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Darryl A. Armstrong

Coverage of the 2011 A&F Top 100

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A blog: "Something’s seriously wrong with this list."

In other words, "This large group of people does not agree with me on one particular film, so I'm giving it a thumbs' down."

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Ran across this today by accident. I don't remember seeing it before.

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The Washington Times:

7. “The Passion of Joan of Arc” (1928) — Carl Theodor Dreyer’s silent, fascinating and forbidding masterpiece, tells the story of Joan of Arc, a 15th-century French peasant girl who hears voices telling her to lead a mission to throw out the English. Joan, played by Renee Falconetti, faces inquisition, torture and ultimately the stake. Her performance is one of the finest in cinema history. The film is one of the last great silent pictures before the talkies took over. It is the top-ranked film on the Arts and Faith 2011 list.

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The Washington Times:

7. “The Passion of Joan of Arc” (1928) — Carl Theodor Dreyer’s silent, fascinating and forbidding masterpiece, tells the story of Joan of Arc, a 15th-century French peasant girl who hears voices telling her to lead a mission to throw out the English. Joan, played by Renee Falconetti, faces inquisition, torture and ultimately the stake. Her performance is one of the finest in cinema history. The film is one of the last great silent pictures before the talkies took over. It is the top-ranked film on the Arts and Faith 2011 list.

Also:

5. “The Gospel According to Matthew” (1964) — Italian director Pier Paolo Pasolini retells the story of Jesus from the Nativity to the Resurrection based on Matthew’s Gospel. Most of the actor’s were nonprofessionals but the film enjoyed good reviews and is ranked No. 7 in the Arts and Faith’s Top 100 Films.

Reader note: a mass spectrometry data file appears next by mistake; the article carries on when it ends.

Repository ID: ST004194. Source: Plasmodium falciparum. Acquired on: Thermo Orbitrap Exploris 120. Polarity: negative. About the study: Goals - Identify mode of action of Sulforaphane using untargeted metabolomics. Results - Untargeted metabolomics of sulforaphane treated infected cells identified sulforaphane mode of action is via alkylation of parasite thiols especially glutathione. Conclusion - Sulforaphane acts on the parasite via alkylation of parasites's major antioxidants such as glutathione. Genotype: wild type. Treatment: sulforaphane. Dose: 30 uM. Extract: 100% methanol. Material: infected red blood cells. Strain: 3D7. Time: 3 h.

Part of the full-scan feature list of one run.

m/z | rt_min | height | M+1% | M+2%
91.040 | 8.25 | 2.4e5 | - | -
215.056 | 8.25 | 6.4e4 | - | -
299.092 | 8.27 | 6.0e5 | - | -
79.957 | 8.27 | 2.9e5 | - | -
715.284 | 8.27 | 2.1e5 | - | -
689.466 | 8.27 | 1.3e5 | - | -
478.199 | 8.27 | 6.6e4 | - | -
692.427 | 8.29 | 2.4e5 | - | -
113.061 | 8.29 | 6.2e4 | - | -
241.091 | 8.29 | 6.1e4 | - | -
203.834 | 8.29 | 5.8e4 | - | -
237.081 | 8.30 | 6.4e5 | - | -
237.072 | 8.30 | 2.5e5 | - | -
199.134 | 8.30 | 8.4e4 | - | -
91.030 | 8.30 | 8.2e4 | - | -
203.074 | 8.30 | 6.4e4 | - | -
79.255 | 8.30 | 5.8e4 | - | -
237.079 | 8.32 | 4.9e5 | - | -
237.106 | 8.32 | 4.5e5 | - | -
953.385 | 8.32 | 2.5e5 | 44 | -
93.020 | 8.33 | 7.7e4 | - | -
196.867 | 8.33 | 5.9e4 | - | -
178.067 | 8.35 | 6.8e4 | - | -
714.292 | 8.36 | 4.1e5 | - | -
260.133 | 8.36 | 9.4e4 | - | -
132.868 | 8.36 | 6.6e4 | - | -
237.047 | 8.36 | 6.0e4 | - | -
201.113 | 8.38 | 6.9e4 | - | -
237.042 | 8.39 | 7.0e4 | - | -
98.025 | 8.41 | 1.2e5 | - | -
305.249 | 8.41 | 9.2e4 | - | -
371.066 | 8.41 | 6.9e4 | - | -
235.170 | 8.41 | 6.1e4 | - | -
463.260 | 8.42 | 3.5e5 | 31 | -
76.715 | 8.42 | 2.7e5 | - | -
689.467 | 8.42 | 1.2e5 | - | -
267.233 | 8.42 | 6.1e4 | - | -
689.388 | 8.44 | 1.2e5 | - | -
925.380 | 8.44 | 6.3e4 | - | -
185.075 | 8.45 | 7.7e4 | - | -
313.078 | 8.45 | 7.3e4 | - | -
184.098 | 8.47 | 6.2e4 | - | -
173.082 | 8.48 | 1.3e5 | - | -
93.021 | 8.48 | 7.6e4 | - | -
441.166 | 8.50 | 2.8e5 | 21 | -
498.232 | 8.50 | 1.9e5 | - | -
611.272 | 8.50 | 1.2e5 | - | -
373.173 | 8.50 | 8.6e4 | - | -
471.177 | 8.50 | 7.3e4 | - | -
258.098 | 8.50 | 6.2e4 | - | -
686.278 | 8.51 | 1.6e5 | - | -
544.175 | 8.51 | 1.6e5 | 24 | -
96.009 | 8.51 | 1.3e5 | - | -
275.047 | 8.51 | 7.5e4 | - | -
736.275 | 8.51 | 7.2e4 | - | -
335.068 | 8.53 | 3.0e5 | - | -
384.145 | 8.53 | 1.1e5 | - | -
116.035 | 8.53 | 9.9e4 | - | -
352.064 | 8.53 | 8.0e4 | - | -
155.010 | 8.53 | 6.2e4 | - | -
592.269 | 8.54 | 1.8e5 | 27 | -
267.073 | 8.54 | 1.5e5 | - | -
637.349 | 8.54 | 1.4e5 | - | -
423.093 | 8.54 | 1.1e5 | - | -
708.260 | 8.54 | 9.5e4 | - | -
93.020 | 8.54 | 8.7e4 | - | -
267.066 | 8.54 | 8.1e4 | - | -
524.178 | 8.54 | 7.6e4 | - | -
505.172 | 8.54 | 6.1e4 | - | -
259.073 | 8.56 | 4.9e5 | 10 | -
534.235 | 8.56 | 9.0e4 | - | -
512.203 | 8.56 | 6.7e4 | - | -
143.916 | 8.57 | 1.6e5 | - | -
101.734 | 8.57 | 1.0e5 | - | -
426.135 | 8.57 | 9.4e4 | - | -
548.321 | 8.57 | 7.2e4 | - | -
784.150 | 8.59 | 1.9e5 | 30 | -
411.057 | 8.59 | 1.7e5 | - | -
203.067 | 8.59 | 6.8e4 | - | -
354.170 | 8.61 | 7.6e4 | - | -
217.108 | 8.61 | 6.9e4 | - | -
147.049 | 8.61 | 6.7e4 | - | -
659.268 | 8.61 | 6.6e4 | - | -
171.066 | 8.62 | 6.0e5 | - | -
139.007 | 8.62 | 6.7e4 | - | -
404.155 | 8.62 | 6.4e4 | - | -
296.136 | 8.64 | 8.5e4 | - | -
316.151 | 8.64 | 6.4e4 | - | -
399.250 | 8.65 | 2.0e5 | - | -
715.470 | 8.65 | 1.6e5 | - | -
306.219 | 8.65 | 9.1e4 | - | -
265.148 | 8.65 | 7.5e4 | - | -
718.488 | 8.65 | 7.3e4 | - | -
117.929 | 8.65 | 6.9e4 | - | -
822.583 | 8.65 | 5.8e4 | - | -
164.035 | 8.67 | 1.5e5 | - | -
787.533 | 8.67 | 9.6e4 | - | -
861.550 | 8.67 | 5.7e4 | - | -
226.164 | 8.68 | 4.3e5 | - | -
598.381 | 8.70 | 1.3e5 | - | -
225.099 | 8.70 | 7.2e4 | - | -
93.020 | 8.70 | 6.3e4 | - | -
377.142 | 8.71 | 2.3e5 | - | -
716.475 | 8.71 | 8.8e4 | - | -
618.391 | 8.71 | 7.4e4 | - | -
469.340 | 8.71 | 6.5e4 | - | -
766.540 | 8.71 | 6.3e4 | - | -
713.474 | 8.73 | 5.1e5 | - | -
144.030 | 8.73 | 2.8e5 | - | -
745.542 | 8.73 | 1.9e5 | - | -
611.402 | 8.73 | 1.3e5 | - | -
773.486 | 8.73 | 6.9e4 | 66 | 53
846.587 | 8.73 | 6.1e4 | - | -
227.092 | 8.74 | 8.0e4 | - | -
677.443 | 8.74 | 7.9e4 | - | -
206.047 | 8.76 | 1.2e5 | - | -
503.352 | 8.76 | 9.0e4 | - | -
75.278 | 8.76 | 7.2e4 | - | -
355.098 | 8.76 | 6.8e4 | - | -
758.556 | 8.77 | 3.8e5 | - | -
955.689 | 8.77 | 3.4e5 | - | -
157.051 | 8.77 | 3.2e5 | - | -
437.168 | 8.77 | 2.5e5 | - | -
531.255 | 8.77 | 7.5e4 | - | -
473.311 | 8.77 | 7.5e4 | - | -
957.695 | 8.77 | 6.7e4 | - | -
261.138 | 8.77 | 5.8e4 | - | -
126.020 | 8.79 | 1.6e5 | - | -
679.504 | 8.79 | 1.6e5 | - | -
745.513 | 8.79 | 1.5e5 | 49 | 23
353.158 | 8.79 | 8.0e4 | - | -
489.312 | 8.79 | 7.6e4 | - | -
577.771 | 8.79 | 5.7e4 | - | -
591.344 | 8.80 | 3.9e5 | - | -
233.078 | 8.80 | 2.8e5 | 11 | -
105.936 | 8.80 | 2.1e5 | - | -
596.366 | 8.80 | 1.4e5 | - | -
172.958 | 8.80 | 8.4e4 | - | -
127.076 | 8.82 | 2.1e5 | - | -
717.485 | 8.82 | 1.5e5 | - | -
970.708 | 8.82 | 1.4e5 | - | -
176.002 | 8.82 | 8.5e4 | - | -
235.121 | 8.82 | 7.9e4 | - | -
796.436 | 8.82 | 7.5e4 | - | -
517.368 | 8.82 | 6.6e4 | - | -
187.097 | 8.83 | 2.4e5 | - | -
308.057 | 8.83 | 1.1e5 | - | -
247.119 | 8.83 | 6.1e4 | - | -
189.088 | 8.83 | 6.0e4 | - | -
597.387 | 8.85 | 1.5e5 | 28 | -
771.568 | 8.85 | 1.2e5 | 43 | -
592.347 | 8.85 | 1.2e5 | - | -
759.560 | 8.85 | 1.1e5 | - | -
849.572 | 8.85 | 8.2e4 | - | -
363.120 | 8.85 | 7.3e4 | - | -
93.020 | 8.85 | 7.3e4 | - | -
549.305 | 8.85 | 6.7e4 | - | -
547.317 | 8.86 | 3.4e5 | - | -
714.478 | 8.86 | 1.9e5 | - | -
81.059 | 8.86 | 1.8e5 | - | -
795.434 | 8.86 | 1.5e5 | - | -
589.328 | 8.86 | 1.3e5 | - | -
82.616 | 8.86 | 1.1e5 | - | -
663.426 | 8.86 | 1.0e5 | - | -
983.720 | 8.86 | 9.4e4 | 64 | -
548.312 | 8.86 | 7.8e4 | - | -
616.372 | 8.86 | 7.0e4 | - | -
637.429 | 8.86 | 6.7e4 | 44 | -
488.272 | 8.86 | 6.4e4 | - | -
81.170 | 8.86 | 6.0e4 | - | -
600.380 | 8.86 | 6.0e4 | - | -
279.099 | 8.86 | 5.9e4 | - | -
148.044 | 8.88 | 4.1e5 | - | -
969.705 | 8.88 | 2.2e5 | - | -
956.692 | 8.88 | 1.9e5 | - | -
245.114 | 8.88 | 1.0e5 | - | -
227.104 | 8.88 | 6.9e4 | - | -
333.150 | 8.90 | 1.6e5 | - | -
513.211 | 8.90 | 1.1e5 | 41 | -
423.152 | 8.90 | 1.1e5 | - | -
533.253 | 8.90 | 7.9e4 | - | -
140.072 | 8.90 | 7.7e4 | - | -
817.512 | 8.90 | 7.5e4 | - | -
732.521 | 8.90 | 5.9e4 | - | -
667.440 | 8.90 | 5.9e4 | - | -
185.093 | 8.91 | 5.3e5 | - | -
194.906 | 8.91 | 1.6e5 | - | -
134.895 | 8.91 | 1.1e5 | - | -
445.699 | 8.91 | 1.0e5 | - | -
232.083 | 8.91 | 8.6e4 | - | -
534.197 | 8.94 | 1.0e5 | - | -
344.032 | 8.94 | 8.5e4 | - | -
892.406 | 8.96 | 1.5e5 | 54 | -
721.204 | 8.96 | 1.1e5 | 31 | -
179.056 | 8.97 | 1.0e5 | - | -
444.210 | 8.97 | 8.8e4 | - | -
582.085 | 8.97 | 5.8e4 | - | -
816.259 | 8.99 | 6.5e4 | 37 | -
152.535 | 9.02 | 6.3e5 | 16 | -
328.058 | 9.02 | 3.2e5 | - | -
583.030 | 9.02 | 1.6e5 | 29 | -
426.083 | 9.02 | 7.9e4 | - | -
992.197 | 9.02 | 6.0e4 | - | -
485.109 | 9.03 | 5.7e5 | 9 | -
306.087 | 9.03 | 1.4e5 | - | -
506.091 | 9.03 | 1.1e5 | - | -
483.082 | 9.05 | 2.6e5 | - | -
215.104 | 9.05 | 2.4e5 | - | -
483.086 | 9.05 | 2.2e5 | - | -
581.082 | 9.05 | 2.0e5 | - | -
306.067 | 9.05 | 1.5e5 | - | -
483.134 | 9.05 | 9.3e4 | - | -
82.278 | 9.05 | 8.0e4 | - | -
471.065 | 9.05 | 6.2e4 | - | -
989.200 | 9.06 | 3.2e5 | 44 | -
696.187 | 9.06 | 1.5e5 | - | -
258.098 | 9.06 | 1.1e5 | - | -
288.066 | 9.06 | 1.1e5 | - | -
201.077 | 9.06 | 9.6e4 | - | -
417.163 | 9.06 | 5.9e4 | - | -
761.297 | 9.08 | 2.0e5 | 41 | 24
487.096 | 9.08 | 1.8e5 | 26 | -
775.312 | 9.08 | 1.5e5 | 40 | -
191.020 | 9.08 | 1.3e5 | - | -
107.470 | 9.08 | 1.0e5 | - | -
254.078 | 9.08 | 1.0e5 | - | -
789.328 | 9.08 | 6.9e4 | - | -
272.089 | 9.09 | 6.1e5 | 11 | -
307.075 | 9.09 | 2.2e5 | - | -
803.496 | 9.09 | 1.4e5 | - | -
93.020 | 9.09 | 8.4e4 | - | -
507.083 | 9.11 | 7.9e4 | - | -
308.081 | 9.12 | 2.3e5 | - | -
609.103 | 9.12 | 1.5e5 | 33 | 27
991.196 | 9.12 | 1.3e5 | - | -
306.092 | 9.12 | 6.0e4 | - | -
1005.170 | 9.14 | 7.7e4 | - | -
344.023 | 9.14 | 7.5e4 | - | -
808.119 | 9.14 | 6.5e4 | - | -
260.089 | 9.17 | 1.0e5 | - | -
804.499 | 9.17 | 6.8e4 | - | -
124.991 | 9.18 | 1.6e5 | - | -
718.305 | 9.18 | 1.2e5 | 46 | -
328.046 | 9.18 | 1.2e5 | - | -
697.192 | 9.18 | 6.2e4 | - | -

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From Gray Matters: Navigating the Space Between Legalism and Liberty by Brett McCracken, pg. 148:

... The 2011 Arts and Faith Top 100 Films list is a good barometer of an increasing sophistication in the way Christians value and engage cinema.  The list, voted on by sixty-five professional film writers and lecturers, lifelong cinephiles, seminary students, and ordinary movie fans, celebrates films with overt religious themes (Jesus of Montreal, The Apostle, A Man for All Seasons) but also films with "sublime expression of humane values" (Tokyo Story, Bicycle Thieves), "populist favorites" (It's a Wonderful Life), and "dreamy art-house tone poems" (Wings of Desire).  It's telling that the list is made up of nearly two-thirds foreign language films with only a handful of films from the last ten years.  Christians are increasingly exploring the history and aesthetic accomplishments of cinema, finding in secular and world cinema great truth and beauty with incredible relevance to the life of faith.

McCracken, by the way, writes this right after summing up Ted Baehr's Movieguide's approach to film.  He is using Arts & Faith as a contrast to Baehr.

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I noticed on Steven's write up at Image ( https://imagejournal.org/2011/02/14/reading-the-eternities-the-2011-arts-faith-top-100-films/   ) that 65 was called the new high, but wasn't there over a 100 (or 200) for one of the lists that Alan did (2005 or 6?) I only remember that because I thought it was a big deal that he sent out mass mailers to people not in A&F and I seem to recall getting a personal plea from him to vote because he was at 198 or something and wanted to hit an even 200. Does anyone else remember this, or am I hallucinating?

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